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Glossary of Sailing & Marine Terms

A B C D E F G H I J K L M N O P Q R S T U V W X Y Z Boats & Sails

D SailBoatStuff

centerboard that does not pivot
a board dropped vertically through the hull to prevent leeway. May be completely removed for beaching or for sailing downwind.
danger bearing:
a line drawn on a chart from a visible, charted object to a navigational hazard. The navigator uses the magnetic bearing of this line to warn him when his course is leading him too close to the danger.
the colored and numbered or lettered sign placed on many beacons to identify them. Most daymarks are coated with reflective material to make them visible in a searchlight beam at night.
either a cover clamped over a porthole to protect it in heavy weather or a fixed light set into the deck or cabin roof to provide light below.
dead reckoning:
the process of predicting and fixing position by course, speed, and distance run.
the angle at which the bottom rises from where it joins the keep to the turn of the bilge, or chine.
deck plate:
small fitting set flush with the deck, forming the upper extremity of a piping system.
compass error produced by magnetic disturbances aboard ship.
small open boat for sailing, rowing, etc.
a small open boat, usually carried aboard a yacht for going ashore.
ditty bag:
a bag used by sailors to hold gear needed for repairs on sails or rigging.
a screen, usually fabric, erected to protect the cockpit from spray and wind.
dorade ventilator:
a deck box with a cowl and an internal arrangement that allows air but not water to enter the cabin.
a wood or metal plate bolted beneath a mounting surface for reinforcement.
a line used to pull a spar, such as the spinnaker pole, or a sail, particularly the mainsail, down
a control line that adjusts and tensions the luff of a sail.
sailing in the same direction as the wind.
the depth a vessel extends below the waterline.
dead reckoning, deduced reckoning; your position based on speed, direction, and time.
the leeway, or movement of the boat, when not under power, or when being pushed sideways while under power
the speed in knots, of a current.
dry sailing:
when boats, especially smaller racers, are kept on shore instead of being left anchored or moored, they are dry sailed. The practice prevents marine growth on the hull and the absorption of moisture into it.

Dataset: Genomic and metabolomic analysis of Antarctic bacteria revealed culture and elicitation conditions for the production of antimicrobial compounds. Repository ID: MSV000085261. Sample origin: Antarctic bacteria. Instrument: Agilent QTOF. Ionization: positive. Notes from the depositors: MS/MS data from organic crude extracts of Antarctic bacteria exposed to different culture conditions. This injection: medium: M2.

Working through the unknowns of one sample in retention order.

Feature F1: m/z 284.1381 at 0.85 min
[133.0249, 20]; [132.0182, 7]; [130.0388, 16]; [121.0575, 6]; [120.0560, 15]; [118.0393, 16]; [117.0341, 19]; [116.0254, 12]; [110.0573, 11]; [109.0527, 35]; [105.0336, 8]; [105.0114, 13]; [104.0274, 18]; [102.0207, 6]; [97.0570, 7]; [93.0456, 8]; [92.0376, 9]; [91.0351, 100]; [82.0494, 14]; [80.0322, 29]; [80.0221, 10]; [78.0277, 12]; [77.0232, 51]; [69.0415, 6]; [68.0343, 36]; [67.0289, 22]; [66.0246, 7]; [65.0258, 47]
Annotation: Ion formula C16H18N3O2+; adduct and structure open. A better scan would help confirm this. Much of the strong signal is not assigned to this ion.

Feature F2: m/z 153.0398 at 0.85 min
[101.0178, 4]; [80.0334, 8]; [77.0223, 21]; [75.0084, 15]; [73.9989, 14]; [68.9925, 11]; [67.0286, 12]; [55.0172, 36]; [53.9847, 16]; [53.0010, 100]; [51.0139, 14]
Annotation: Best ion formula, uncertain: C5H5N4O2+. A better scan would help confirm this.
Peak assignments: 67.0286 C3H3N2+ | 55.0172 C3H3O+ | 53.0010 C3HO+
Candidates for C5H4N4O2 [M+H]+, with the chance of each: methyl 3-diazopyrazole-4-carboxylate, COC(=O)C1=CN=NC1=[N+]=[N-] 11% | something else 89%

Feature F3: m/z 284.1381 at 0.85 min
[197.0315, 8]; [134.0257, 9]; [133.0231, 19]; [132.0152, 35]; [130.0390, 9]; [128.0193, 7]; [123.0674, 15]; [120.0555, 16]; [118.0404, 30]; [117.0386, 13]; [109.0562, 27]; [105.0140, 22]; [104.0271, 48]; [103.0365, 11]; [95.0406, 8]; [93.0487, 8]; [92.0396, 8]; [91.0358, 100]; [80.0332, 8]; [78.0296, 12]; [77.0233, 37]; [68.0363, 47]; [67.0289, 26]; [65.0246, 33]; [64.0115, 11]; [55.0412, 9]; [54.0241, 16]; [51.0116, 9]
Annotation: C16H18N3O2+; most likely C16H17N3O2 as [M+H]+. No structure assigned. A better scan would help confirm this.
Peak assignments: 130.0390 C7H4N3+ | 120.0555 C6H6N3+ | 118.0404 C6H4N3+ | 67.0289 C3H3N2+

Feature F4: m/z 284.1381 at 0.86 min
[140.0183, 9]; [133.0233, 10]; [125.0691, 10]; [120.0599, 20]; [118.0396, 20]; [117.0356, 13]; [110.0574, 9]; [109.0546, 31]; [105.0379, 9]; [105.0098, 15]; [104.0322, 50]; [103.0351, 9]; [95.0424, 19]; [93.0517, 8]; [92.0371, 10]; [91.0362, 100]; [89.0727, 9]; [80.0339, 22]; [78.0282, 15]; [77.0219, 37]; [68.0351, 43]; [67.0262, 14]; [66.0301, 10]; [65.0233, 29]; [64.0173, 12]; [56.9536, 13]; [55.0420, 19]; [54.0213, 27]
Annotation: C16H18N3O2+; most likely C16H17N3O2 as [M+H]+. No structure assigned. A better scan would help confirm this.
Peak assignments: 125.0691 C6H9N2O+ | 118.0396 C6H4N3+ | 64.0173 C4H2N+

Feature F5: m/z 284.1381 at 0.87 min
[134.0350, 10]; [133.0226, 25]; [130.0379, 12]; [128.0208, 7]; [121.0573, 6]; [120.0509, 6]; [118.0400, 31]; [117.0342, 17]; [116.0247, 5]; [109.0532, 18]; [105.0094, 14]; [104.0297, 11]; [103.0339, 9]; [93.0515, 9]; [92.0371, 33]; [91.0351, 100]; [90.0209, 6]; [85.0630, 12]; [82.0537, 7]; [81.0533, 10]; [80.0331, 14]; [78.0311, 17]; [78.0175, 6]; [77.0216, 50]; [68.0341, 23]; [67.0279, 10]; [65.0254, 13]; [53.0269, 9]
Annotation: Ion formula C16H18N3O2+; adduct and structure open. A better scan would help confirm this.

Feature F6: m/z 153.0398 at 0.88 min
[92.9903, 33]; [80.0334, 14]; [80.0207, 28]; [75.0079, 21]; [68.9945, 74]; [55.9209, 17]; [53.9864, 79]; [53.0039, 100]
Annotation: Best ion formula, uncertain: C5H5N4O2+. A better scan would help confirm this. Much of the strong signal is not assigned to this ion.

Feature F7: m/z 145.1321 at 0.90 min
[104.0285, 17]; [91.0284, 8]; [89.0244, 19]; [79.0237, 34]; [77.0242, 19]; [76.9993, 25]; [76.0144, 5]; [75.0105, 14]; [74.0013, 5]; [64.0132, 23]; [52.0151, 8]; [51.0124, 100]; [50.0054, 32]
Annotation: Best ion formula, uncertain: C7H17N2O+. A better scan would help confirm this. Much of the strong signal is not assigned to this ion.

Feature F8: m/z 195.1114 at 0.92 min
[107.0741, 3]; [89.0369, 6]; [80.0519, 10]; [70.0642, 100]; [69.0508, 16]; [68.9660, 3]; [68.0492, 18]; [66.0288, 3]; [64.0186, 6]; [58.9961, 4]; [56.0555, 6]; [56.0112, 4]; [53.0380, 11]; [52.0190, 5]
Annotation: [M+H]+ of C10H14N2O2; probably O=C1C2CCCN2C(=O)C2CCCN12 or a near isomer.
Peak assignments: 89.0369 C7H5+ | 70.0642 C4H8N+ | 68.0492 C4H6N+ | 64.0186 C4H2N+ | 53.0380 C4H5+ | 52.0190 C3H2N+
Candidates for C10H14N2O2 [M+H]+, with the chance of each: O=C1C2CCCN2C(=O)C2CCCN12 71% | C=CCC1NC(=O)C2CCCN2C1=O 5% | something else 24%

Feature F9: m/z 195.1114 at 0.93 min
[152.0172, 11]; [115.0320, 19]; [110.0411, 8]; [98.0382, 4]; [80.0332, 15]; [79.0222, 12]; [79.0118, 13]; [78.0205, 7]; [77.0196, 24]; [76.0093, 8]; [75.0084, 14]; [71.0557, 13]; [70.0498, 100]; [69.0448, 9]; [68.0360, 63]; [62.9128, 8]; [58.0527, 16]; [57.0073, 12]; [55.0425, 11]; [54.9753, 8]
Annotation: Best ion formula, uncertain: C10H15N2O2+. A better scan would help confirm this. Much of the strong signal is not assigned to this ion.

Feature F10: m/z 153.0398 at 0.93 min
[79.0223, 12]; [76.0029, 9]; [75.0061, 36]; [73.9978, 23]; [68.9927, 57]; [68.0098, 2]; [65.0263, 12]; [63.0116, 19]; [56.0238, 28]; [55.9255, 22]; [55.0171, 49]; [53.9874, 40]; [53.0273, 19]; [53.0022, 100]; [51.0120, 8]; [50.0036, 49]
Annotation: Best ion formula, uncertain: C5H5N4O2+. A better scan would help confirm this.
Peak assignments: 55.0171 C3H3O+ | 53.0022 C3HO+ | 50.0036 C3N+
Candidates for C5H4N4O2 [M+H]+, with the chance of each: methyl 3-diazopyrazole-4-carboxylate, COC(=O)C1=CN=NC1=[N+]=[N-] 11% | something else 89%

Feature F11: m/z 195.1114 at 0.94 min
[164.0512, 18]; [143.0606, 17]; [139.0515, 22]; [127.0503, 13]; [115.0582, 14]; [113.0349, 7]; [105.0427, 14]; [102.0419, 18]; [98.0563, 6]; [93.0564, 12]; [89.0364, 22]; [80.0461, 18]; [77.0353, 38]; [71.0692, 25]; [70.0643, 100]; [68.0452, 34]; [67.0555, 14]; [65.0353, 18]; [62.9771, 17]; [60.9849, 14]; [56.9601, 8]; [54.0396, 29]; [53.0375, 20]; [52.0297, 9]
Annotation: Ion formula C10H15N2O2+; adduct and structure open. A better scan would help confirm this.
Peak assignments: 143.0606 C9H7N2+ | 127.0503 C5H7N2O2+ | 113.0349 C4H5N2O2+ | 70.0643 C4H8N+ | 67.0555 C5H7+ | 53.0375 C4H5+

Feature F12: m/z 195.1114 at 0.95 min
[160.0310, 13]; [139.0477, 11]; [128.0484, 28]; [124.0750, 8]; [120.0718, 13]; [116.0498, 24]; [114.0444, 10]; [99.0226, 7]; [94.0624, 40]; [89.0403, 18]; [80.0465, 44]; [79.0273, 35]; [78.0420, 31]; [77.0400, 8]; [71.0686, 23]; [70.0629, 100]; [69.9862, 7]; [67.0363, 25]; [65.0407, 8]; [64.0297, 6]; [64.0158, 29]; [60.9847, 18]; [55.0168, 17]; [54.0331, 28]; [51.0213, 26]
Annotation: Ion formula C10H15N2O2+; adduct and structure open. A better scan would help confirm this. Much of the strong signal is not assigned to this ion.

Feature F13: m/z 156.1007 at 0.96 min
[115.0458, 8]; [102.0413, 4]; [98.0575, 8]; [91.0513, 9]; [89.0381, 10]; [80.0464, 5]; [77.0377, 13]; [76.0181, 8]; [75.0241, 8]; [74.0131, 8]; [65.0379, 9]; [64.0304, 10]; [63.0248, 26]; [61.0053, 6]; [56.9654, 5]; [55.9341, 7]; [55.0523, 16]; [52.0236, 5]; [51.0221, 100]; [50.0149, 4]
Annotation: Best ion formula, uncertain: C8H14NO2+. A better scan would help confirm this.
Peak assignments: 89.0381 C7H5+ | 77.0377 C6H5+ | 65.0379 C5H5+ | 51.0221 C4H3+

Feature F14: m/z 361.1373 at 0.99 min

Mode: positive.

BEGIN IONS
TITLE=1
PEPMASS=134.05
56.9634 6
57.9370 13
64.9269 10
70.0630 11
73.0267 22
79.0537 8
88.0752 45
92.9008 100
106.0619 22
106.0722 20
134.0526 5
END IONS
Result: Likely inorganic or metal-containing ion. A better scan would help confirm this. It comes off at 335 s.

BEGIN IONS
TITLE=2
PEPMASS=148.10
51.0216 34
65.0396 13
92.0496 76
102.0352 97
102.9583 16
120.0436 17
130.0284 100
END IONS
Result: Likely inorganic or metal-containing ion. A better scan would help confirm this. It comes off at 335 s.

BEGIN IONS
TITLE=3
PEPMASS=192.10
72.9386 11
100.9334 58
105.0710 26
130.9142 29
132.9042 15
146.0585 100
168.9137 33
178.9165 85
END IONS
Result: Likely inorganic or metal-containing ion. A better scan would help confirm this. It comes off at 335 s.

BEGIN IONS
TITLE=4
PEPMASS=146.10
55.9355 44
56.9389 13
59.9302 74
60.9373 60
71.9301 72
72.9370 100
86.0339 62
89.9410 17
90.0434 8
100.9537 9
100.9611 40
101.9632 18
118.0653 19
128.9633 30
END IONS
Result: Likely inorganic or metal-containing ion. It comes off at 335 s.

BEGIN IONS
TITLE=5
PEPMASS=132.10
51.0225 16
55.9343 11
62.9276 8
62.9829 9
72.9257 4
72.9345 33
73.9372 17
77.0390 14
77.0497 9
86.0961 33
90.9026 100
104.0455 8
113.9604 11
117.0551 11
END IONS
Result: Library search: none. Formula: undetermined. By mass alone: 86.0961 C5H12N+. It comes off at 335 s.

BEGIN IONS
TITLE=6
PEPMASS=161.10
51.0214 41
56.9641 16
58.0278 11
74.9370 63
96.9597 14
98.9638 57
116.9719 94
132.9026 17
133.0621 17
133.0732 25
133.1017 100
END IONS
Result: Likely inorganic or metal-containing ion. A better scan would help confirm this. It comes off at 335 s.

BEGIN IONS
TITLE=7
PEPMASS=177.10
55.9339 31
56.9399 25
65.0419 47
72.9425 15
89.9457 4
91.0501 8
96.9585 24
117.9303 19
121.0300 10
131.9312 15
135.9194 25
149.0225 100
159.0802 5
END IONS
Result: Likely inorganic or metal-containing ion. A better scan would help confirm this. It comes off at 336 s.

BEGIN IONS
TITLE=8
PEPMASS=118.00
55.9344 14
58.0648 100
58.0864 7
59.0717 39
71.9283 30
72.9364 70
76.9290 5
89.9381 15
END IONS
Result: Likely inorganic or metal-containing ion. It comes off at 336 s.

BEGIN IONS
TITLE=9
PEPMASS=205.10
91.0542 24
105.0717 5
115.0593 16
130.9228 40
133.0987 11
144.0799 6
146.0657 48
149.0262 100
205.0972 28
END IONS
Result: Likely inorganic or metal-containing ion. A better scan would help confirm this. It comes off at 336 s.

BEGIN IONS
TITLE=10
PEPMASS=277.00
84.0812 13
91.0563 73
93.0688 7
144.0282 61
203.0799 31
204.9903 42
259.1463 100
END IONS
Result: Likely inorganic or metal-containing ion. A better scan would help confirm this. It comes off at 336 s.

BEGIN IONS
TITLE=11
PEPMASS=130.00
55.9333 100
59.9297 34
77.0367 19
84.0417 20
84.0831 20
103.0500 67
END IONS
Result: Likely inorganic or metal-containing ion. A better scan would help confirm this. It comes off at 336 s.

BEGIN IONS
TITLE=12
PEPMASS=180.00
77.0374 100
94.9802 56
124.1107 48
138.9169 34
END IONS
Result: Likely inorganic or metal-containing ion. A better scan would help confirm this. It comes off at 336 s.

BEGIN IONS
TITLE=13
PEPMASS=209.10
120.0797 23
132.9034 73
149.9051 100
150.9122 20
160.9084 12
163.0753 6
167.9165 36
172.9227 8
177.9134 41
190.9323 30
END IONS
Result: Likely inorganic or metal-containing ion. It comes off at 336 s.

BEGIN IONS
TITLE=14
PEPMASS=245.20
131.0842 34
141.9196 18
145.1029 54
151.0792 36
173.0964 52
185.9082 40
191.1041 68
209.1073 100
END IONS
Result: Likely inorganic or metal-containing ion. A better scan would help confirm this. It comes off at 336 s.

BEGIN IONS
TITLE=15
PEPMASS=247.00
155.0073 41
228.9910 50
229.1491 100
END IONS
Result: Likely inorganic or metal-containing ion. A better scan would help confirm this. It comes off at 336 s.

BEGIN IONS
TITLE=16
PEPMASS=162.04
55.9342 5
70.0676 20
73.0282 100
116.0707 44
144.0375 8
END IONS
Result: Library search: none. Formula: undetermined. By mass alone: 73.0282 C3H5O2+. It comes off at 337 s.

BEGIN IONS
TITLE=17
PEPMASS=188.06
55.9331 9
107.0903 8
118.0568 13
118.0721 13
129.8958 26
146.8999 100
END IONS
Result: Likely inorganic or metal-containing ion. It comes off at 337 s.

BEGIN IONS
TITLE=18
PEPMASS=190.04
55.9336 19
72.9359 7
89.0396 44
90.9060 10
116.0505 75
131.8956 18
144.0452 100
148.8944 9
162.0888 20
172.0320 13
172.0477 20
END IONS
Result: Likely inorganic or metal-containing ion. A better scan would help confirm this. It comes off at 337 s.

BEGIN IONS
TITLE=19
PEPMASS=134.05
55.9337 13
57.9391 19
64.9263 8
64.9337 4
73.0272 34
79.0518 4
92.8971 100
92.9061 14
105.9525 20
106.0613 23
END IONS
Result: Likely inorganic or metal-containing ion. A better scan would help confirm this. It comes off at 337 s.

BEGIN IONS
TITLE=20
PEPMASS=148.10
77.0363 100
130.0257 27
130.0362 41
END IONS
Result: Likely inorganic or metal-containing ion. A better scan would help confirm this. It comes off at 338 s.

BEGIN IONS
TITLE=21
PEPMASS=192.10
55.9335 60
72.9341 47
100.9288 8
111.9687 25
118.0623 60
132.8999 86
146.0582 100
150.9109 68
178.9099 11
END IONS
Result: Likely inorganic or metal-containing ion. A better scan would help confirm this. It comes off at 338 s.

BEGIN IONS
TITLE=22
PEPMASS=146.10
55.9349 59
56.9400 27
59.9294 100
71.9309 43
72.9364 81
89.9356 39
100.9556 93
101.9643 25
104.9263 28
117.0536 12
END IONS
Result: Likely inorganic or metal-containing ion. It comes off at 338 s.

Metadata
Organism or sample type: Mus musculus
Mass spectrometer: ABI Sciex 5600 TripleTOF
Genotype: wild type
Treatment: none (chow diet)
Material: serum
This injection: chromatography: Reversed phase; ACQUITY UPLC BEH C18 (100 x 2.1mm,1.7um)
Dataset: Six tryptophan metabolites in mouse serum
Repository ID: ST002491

E SailBoatStuff

to loosen or let out.
tide passing from high to low, with the current going out to sea
the tidal movement of water away from the land and toward the sea, as in ebb current; the falling of the water level from high tide to low tide, as in ebb tide.
engine grounding point:
a common terminal point on the engine block to which the negative battery terminal, the negative bus bar and the bonding system are connected.
a loop in a line that has been seized, spliced or knotted.
eye of the wind:
direction from which the wind is blowing.
eye splice:
a permanent loop made at a rope's end by weaving unlaid strands into the standing part of the line.

F SailBoatStuff

fitting through which a line runs easily
a fitting used to alter the direction of a working line, such as a bullseye turning block, or anchor chock.
fall off:
turn away from the direction of the wind.
a nautical measure equal to six feet; used for measuring water depths, and also for indicating the lengths of lead lines, cordage and anchor chains.
fathom line:
a line on a chart connecting equal water depths and thereby marking the contours of underwater geographical features.
sailing upwind so close to the wind that the forward edge of the sail is stalling or luffing, reducing the power generated by the sail and the angle of heel.
the distance along open water or land over which the wind blows; to achieve a desired destination under sail, particularly with an adverse wind or tide.